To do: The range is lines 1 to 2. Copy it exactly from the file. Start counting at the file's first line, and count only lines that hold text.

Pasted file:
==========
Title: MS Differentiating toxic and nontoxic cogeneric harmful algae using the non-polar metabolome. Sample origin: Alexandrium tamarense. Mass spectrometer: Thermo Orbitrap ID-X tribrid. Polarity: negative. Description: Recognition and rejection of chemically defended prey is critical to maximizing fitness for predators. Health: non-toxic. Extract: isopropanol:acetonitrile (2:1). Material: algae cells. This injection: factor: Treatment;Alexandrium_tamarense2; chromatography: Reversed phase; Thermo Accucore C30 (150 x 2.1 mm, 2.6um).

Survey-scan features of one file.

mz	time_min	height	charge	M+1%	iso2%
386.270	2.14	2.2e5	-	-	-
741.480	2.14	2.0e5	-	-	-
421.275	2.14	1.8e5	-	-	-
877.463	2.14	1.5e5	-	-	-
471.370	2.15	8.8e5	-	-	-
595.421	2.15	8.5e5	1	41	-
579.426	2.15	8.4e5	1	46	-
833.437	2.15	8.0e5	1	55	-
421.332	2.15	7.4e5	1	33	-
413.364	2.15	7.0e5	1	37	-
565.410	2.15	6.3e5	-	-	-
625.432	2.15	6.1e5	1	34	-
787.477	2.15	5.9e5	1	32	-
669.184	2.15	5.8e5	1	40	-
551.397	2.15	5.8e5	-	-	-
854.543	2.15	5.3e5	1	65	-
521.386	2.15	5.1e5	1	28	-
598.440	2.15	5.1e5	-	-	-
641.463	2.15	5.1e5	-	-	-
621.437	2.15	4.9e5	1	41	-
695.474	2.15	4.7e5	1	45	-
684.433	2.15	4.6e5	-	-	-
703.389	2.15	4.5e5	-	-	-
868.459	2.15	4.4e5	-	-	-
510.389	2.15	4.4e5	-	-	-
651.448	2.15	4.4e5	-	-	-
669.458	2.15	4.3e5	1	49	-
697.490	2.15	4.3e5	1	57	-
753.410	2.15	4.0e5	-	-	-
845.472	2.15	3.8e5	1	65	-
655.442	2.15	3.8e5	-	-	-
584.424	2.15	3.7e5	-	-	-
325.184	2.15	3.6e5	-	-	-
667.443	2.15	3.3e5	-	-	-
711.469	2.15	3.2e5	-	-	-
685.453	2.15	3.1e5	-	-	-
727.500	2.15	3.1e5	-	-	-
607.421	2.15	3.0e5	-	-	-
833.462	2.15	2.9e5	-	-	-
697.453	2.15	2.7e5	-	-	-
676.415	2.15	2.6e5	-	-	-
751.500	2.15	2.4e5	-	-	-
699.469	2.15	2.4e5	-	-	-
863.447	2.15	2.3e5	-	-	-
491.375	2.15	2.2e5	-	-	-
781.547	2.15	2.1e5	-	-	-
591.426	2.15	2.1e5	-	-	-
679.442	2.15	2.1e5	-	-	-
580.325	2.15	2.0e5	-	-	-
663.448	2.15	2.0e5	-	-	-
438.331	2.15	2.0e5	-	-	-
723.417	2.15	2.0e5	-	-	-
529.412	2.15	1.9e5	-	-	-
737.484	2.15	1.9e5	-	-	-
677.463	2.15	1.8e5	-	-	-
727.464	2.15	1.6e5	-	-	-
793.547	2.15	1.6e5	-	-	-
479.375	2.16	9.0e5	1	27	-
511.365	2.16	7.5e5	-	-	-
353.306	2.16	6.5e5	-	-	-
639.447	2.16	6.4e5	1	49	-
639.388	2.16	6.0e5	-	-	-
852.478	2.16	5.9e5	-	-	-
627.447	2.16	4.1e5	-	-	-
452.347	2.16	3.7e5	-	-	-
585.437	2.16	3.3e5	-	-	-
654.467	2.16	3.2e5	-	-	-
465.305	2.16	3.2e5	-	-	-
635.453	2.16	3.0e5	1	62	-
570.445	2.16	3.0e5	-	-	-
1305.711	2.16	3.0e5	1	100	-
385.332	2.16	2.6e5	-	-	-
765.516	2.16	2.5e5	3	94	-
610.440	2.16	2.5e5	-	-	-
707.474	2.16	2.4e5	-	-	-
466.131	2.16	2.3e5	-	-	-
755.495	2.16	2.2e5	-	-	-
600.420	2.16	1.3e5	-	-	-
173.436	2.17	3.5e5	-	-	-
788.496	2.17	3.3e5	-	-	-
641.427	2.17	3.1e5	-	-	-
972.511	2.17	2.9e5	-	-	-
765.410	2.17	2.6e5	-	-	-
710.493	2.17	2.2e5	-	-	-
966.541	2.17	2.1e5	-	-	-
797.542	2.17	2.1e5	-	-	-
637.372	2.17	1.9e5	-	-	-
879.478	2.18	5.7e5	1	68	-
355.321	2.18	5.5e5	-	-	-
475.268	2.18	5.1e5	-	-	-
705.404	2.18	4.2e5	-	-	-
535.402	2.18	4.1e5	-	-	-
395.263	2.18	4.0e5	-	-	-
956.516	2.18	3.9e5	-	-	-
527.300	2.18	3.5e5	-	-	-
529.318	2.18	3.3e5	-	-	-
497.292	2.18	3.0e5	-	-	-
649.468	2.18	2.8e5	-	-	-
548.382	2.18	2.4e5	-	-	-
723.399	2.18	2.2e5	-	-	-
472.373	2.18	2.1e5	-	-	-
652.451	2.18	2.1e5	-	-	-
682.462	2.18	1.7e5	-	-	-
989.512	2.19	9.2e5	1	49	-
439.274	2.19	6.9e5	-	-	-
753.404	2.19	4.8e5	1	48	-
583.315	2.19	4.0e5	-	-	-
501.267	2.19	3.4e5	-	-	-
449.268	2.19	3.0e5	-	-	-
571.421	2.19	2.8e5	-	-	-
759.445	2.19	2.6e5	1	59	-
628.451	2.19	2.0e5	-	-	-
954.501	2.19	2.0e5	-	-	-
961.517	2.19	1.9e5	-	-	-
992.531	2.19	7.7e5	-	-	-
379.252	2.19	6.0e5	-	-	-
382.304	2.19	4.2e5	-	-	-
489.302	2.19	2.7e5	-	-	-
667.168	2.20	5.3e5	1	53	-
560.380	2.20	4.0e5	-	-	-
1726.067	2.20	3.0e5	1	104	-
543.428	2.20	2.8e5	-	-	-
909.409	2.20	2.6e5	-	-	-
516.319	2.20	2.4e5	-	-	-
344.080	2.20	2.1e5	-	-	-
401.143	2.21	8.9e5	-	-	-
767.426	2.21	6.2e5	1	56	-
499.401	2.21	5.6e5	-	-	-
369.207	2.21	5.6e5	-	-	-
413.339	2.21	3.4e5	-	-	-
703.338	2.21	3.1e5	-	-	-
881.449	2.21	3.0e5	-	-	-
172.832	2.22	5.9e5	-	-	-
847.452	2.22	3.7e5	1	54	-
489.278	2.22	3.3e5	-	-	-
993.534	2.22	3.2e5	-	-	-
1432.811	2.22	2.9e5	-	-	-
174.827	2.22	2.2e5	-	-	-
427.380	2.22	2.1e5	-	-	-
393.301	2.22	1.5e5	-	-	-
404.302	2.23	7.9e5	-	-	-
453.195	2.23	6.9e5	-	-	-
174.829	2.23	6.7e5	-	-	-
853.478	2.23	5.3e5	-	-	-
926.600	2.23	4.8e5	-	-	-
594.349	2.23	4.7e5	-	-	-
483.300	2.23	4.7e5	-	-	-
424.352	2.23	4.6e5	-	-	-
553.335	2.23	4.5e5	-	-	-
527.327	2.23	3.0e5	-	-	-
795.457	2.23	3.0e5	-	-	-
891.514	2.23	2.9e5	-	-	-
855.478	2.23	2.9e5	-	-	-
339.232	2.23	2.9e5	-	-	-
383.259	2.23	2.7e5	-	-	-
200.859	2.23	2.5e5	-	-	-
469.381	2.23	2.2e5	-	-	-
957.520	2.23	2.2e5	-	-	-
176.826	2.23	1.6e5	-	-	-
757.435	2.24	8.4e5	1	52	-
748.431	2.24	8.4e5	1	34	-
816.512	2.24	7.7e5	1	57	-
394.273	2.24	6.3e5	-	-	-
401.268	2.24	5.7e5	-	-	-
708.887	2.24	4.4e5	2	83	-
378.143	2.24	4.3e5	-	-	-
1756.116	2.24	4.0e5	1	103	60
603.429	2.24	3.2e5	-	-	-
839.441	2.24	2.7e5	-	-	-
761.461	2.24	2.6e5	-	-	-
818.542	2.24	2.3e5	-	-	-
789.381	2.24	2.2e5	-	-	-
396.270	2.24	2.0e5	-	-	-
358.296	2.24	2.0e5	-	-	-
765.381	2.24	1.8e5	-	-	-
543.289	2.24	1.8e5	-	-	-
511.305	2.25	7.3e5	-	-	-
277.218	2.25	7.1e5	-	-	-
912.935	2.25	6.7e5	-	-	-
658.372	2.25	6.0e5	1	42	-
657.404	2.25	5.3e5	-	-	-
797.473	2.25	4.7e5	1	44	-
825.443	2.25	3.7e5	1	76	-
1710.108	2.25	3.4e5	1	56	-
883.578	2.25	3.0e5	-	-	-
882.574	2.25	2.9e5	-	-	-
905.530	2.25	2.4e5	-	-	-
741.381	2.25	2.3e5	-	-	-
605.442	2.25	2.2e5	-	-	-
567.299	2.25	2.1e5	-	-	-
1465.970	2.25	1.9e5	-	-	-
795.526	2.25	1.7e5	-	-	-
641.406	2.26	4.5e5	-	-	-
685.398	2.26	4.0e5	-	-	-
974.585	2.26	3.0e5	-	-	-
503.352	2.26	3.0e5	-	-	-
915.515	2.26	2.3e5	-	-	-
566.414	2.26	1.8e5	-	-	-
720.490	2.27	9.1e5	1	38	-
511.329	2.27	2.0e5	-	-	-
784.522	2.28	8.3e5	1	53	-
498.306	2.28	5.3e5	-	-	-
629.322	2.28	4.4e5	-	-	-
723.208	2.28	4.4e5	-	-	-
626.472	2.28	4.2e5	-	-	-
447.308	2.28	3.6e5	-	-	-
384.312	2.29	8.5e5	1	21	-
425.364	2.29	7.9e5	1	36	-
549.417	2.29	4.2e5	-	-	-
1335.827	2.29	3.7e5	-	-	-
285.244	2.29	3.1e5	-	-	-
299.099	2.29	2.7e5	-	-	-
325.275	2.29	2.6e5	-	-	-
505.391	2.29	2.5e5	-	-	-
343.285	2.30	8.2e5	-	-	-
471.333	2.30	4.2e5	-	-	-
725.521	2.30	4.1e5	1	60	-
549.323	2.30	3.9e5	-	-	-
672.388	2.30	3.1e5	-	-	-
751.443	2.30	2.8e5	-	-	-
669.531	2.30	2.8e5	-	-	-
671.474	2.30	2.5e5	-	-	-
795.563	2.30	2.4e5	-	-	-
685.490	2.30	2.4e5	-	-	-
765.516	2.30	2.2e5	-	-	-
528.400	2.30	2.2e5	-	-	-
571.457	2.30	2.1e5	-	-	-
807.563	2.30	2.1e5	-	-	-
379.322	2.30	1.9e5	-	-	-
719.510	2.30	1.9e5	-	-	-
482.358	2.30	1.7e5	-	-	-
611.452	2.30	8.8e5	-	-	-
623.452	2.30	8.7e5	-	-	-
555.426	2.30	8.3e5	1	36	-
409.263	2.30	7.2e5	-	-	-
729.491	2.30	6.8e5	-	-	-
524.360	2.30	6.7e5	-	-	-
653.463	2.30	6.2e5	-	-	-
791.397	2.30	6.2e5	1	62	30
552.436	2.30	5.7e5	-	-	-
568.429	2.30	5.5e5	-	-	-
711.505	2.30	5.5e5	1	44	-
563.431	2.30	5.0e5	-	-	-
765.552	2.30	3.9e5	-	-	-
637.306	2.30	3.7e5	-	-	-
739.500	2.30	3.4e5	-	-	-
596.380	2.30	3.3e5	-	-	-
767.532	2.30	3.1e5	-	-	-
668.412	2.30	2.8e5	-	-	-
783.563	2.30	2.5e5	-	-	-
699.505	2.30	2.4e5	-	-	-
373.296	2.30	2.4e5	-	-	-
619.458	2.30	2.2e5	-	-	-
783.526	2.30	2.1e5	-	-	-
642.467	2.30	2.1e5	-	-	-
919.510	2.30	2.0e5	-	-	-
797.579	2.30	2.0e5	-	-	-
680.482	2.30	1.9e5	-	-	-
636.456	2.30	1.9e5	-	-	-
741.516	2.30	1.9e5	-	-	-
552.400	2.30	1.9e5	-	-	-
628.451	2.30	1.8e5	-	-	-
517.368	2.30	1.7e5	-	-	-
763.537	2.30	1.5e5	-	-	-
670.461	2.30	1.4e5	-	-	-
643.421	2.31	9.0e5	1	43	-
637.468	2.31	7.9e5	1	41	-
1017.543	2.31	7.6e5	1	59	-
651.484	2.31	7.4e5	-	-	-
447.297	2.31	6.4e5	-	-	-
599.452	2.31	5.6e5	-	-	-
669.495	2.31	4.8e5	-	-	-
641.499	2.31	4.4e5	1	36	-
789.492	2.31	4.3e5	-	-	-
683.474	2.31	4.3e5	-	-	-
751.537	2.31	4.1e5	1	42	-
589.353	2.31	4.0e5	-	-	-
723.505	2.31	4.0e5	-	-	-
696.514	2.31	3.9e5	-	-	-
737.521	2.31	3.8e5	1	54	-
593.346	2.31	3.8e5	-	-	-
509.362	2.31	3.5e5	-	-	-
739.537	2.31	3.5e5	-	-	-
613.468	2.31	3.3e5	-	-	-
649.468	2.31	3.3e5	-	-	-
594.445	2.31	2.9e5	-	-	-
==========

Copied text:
Title: MS Differentiating toxic and nontoxic cogeneric harmful algae using the non-polar metabolome. Sample origin: Alexandrium tamarense. Mass spectrometer: Thermo Orbitrap ID-X tribrid. Polarity: negative. Description: Recognition and rejection of chemically defended prey is critical to maximizing fitness for predators. Health: non-toxic. Extract: isopropanol:acetonitrile (2:1). Material: algae cells. This injection: factor: Treatment;Alexandrium_tamarense2; chromatography: Reversed phase; Thermo Accucore C30 (150 x 2.1 mm, 2.6um).

Survey-scan features of one file.